The opinion of the court was delivered by: Jeffrey T. Miller United States District Judge
ORDER DENYING MOTION TO DISMISS
In August of 2010, Plaintiffs filed a complaint in this court based on an injury sustained by Plaintiff Steven Campbell while he was the passenger on a fishing boat (the "Andale") traveling off the southern tip of Baja California, Mexico. Plaintiffs sued William Logue (the boat's owner), David Marquez (the boat's captain), and several other entities. The first amended complaint contains five causes of action: two for negligence, two for product liability, and one for loss of consortium.
Defendant David Marquez ("Marquez") filed this motion to dismiss under Fed. R. Civ. B. 12(b)(2) (lack of personal jurisdiction) and 12(b)(5) (insufficient service of process). For the reasons stated below, the motion is DENIED.
II. LEGAL STANDARD AND DISCUSSION
Marquez's motion discusses the legal standard for personal jurisdiction and argues that he is not subject to the general or specific jurisdiction of this court because he is a citizen of Mexico and has essentially no contacts with San Diego or California as a whole. Plaintiffs' opposition to the jurisdictional argument is almost entirely based on the contention that the captain of a U.S. flagged vessel is automatically subject to personal jurisdiction.
In order to secure personal jurisdiction over a defendant in a manner consistent with due process,1 a federal court must ensure he has "certain minimum contacts with it such that the maintenance of the suit does not offend traditional notions of fair play and substantial justice." International Shoe Co. v. State of Washington, Office of Unemployment Compensation and Placement, 326 U.S. 310, 316 (1945) (internal quotation marks omitted).
The court has personal jurisdiction over Marquez in this case, established by his position as a captain of a U.S. flagged vessel. A basic principle of international law "generally prohibits any country from asserting jurisdiction over foreign vessels on the high seas," but "such vessels are normally considered within the exclusive jurisdiction of the country whose flag they fly." United States v. Marino-Garcia, 679 F.2d 1373, 1380 (11th Cir. 1982). See also United States v. Hensel, 711 F.2d 1000, 1002-03 (11th Cir. 1983). Though the case on which Plaintiffs rely, California law allows its courts to "exercise jurisdiction on any basis not inconsistent with the Constitution of this state or of the United States." Cal. Code. Civ. Proc. § 410.10.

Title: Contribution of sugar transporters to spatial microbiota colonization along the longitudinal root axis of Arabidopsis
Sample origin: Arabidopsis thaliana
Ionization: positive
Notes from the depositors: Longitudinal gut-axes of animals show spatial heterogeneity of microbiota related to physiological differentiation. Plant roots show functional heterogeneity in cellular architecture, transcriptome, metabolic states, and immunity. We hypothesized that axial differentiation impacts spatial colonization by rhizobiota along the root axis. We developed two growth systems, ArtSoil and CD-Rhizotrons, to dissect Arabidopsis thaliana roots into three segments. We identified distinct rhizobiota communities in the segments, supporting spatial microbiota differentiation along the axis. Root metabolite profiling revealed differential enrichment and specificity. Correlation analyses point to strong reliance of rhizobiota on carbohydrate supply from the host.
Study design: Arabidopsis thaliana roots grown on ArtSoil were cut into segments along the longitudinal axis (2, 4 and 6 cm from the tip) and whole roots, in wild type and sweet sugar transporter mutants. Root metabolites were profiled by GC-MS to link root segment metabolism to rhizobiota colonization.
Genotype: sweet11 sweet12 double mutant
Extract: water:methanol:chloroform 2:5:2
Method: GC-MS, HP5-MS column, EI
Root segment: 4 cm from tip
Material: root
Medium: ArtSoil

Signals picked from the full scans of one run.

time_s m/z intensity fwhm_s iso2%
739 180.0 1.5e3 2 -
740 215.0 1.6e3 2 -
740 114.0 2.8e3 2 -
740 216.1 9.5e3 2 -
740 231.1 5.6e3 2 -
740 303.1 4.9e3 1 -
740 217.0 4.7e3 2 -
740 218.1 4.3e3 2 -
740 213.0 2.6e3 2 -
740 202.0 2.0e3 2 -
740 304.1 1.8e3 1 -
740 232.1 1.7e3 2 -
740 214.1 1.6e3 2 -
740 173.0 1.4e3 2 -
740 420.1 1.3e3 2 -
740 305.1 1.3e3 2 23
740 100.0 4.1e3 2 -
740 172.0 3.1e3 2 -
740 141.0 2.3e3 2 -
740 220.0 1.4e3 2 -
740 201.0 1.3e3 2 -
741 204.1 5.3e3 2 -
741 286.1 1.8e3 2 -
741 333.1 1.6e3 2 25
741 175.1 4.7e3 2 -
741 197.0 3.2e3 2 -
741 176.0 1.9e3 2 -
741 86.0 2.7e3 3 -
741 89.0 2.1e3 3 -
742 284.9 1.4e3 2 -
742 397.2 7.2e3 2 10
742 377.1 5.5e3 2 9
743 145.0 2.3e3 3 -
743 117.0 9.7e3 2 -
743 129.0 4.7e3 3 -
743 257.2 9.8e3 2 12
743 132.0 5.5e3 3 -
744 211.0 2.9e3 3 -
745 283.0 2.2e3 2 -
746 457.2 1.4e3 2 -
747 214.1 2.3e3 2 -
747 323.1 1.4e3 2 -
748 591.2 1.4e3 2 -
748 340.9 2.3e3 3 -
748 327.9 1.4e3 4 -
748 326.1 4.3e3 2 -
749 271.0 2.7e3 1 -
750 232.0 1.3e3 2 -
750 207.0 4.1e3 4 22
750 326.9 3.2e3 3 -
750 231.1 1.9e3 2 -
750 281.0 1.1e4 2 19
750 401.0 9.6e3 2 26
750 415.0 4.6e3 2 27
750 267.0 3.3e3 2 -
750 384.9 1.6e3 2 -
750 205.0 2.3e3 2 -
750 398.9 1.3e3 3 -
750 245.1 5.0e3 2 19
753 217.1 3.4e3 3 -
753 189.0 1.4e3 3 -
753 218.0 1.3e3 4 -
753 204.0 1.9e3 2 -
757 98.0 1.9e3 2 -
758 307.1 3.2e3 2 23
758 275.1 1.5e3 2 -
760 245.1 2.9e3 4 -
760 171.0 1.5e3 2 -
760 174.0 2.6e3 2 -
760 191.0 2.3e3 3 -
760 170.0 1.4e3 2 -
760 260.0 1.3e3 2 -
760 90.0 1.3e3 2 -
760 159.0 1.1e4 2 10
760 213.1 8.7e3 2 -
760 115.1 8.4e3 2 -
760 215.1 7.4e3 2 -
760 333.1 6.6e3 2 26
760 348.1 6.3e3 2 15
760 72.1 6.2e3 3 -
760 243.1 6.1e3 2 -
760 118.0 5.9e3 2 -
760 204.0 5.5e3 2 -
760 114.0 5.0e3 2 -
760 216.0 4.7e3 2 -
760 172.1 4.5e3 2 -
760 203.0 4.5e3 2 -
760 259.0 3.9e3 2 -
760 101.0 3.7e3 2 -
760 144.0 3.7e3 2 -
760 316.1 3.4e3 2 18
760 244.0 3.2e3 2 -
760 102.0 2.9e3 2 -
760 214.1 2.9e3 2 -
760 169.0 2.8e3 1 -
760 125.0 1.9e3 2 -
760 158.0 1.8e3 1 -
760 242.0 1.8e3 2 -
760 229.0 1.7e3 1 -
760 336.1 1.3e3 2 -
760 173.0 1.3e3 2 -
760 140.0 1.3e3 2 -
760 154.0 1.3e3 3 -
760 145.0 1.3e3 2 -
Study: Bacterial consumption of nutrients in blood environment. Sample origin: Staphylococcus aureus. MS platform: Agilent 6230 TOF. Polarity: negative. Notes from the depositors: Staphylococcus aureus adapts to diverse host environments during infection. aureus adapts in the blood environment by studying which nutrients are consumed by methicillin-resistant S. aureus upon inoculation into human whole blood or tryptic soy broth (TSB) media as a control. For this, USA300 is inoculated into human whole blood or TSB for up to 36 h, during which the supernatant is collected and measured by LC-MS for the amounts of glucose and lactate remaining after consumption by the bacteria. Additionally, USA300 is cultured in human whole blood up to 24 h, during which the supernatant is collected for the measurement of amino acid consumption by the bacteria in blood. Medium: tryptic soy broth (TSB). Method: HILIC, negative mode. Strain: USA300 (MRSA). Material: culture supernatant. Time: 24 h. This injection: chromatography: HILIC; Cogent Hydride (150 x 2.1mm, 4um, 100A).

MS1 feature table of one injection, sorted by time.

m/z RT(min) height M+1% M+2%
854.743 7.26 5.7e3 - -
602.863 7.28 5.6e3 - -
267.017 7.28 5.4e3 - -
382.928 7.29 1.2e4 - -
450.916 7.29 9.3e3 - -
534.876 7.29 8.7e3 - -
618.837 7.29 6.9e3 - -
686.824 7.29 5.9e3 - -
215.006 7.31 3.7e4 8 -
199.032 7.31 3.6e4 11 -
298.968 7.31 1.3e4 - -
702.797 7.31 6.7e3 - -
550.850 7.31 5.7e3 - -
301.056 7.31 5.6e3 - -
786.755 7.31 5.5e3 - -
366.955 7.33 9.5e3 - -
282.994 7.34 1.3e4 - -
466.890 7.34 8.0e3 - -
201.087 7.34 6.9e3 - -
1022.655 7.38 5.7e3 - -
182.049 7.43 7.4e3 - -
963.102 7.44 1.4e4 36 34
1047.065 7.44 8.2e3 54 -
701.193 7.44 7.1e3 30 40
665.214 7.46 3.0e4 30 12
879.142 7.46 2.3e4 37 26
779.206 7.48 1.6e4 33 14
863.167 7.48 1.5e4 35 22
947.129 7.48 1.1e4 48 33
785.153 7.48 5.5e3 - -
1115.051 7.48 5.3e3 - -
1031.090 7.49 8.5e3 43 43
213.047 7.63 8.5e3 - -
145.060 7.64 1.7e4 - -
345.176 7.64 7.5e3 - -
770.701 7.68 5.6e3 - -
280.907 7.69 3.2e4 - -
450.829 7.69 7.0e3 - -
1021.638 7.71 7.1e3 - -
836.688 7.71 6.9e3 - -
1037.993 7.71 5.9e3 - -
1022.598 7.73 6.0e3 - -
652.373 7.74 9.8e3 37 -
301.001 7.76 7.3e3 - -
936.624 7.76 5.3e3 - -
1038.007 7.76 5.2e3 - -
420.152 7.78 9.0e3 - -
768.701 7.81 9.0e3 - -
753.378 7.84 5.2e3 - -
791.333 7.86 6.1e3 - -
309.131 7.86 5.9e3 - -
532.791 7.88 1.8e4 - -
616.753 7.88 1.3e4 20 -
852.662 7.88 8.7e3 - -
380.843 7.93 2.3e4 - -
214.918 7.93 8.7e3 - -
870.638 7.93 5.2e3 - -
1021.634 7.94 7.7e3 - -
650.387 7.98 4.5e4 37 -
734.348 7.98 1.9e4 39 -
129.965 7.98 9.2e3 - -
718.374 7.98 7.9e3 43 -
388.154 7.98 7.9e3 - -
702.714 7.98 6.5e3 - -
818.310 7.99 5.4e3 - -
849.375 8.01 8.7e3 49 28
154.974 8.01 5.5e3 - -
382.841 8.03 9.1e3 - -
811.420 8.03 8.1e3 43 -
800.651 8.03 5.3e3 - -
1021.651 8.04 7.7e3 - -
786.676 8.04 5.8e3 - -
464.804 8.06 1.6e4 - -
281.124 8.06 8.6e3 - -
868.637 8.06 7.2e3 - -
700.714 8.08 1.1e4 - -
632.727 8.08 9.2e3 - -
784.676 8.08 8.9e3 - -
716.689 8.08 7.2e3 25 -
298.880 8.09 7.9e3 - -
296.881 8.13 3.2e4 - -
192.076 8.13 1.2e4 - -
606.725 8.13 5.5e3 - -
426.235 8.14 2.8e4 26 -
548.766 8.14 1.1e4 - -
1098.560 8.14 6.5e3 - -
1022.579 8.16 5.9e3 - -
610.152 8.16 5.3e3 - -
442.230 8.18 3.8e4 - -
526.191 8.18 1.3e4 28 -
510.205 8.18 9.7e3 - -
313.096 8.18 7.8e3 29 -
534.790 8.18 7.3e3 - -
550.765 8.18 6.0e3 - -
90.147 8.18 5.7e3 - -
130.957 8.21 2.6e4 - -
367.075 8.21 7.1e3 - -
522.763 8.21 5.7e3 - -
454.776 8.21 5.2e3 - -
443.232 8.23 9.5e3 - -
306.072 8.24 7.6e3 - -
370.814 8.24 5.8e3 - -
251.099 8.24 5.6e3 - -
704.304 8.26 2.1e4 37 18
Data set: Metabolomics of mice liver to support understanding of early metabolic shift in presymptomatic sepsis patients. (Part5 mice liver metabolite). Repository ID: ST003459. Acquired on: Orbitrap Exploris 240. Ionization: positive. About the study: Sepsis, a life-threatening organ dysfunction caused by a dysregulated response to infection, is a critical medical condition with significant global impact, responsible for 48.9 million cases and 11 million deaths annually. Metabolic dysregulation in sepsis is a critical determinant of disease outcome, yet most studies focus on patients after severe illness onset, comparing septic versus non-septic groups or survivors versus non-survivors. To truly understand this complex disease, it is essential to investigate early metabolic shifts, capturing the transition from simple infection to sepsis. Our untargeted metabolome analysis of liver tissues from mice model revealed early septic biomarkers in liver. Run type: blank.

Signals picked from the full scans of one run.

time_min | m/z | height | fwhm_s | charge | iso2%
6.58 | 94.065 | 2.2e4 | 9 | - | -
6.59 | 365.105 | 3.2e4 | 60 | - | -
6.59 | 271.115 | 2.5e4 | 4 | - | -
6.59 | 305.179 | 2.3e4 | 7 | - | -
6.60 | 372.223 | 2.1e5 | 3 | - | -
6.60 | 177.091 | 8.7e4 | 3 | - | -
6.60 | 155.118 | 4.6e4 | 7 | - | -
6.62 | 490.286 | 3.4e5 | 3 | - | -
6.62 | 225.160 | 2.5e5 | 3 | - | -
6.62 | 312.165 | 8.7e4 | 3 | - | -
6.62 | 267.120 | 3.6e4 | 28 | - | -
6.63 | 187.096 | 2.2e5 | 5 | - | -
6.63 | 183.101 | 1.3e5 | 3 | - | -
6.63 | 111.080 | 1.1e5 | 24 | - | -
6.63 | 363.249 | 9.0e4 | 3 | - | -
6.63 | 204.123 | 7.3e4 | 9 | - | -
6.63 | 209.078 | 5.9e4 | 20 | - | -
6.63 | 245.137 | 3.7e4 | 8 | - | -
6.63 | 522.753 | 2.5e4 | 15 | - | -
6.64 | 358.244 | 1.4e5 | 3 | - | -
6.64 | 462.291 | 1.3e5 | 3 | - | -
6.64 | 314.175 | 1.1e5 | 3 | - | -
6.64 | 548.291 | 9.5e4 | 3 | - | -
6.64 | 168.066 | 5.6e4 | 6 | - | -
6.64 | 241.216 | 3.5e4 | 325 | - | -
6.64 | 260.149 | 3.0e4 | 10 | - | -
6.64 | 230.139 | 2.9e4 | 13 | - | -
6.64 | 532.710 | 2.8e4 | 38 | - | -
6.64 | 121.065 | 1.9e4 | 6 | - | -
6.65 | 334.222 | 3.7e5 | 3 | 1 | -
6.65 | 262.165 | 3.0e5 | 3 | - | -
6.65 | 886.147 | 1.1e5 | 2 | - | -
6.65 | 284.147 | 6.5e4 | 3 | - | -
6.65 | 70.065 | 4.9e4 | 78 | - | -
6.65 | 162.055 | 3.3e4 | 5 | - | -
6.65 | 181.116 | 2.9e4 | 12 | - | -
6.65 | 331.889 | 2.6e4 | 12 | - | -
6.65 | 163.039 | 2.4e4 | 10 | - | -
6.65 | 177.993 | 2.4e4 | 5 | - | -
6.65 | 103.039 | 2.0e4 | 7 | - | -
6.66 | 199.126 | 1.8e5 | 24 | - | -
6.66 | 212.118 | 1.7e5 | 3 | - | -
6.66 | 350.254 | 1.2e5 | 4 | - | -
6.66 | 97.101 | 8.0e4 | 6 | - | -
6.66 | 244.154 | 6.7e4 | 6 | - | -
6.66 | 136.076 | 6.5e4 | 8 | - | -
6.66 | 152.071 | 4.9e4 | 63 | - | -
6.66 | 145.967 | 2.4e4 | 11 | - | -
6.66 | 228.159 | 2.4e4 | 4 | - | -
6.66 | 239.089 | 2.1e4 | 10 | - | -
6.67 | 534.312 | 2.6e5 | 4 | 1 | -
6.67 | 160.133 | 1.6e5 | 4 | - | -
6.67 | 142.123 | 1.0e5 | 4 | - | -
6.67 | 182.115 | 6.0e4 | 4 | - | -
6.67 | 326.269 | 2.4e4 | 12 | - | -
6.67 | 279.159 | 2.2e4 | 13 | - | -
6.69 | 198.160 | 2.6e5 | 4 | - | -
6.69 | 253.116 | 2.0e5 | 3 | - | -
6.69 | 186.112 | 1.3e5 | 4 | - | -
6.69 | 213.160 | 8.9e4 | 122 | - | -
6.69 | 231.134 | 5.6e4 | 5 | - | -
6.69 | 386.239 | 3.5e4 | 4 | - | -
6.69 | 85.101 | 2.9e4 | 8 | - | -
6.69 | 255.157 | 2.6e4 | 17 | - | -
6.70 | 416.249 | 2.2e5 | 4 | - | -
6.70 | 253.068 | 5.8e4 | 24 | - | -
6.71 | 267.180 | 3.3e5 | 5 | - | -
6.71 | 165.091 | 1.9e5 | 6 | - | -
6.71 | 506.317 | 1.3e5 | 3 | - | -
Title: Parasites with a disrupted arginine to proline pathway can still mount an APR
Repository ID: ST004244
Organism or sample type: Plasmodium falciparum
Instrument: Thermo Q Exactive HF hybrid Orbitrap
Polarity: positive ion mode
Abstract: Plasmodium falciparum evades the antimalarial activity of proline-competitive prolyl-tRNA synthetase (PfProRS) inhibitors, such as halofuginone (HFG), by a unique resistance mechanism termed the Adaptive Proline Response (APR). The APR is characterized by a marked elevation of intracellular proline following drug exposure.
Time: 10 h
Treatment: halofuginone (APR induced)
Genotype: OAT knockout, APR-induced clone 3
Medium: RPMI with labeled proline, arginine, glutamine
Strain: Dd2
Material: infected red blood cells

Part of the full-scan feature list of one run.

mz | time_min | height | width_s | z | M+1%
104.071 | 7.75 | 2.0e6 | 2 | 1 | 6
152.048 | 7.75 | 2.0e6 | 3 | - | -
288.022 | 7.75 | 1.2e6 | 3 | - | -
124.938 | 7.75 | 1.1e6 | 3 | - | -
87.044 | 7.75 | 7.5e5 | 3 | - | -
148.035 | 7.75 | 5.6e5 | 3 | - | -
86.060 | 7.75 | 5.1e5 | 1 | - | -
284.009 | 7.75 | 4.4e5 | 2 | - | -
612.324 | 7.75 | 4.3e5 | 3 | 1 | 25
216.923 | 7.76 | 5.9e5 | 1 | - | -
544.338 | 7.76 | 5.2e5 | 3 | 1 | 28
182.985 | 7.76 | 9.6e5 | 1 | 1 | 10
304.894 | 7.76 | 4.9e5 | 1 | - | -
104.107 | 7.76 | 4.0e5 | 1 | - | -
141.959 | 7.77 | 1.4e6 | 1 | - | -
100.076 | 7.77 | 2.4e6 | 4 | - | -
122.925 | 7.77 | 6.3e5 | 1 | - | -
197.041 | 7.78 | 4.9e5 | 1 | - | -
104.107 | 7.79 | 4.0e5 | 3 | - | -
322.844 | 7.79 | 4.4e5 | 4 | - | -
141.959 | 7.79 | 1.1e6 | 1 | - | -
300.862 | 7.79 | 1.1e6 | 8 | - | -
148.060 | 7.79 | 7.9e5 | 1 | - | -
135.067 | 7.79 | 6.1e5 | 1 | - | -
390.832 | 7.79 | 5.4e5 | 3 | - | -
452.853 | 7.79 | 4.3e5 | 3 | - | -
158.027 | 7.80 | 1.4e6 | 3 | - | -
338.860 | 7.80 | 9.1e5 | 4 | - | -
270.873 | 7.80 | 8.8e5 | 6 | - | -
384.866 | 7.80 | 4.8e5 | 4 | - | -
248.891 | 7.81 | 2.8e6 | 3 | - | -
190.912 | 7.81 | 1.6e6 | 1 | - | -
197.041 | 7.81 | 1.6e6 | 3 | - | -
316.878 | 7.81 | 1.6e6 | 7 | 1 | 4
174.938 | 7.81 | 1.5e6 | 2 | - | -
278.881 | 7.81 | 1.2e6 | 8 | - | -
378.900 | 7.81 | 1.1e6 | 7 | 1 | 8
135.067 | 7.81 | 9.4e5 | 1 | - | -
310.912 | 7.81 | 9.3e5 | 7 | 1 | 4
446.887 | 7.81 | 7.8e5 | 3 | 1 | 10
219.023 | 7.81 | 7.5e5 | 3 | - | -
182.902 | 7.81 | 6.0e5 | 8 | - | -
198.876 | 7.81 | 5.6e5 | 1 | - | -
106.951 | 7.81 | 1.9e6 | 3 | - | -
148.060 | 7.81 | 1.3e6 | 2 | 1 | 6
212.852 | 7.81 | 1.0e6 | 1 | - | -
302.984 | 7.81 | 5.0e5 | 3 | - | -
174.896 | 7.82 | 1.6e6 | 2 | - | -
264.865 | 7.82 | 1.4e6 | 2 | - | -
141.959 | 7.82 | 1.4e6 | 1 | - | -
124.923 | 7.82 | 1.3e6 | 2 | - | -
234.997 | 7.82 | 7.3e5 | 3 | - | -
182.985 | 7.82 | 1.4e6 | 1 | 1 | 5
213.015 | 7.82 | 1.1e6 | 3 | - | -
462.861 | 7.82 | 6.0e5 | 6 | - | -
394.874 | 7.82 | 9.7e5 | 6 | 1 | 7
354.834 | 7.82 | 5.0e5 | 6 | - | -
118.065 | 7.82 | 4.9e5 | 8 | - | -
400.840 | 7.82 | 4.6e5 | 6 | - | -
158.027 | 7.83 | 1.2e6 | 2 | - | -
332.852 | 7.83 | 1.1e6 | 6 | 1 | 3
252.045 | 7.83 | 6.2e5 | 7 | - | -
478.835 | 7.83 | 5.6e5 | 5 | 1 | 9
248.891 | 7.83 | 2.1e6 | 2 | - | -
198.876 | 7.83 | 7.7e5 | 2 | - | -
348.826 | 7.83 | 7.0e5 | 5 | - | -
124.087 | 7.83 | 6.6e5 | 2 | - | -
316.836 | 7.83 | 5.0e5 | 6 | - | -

Lauritzen v. Larsen, 345 U.S. 571 (1953) addresses choice of law, its language supports Plaintiffs' argument that a ship's flag state is of principal importance for determining jurisdictional questions. The court finds that by voluntarily serving as captain of the Andale, a U.S. flagged vessel with a hailing port of San Diego, Marquez has sufficient contacts with California to allow a case against him in this court without violating due process.
Marquez also makes a terse argument that he should be dismissed because Plaintiffs improperly served him under the Hague Convention. However, as pointed out by Plaintiffs, courts generally decline to "look behind the certificate of service" when the relevant authority of the country effecting service has certified service under their own procedures. Northrup King Co., v. Compania Productora Semillas Algodoneras Selectas, S.A., 51 F.3d 1383, 1390 (8th Cir. 1995). Here, the Mexican Central Authority has certified service; Marquez's counsel's ...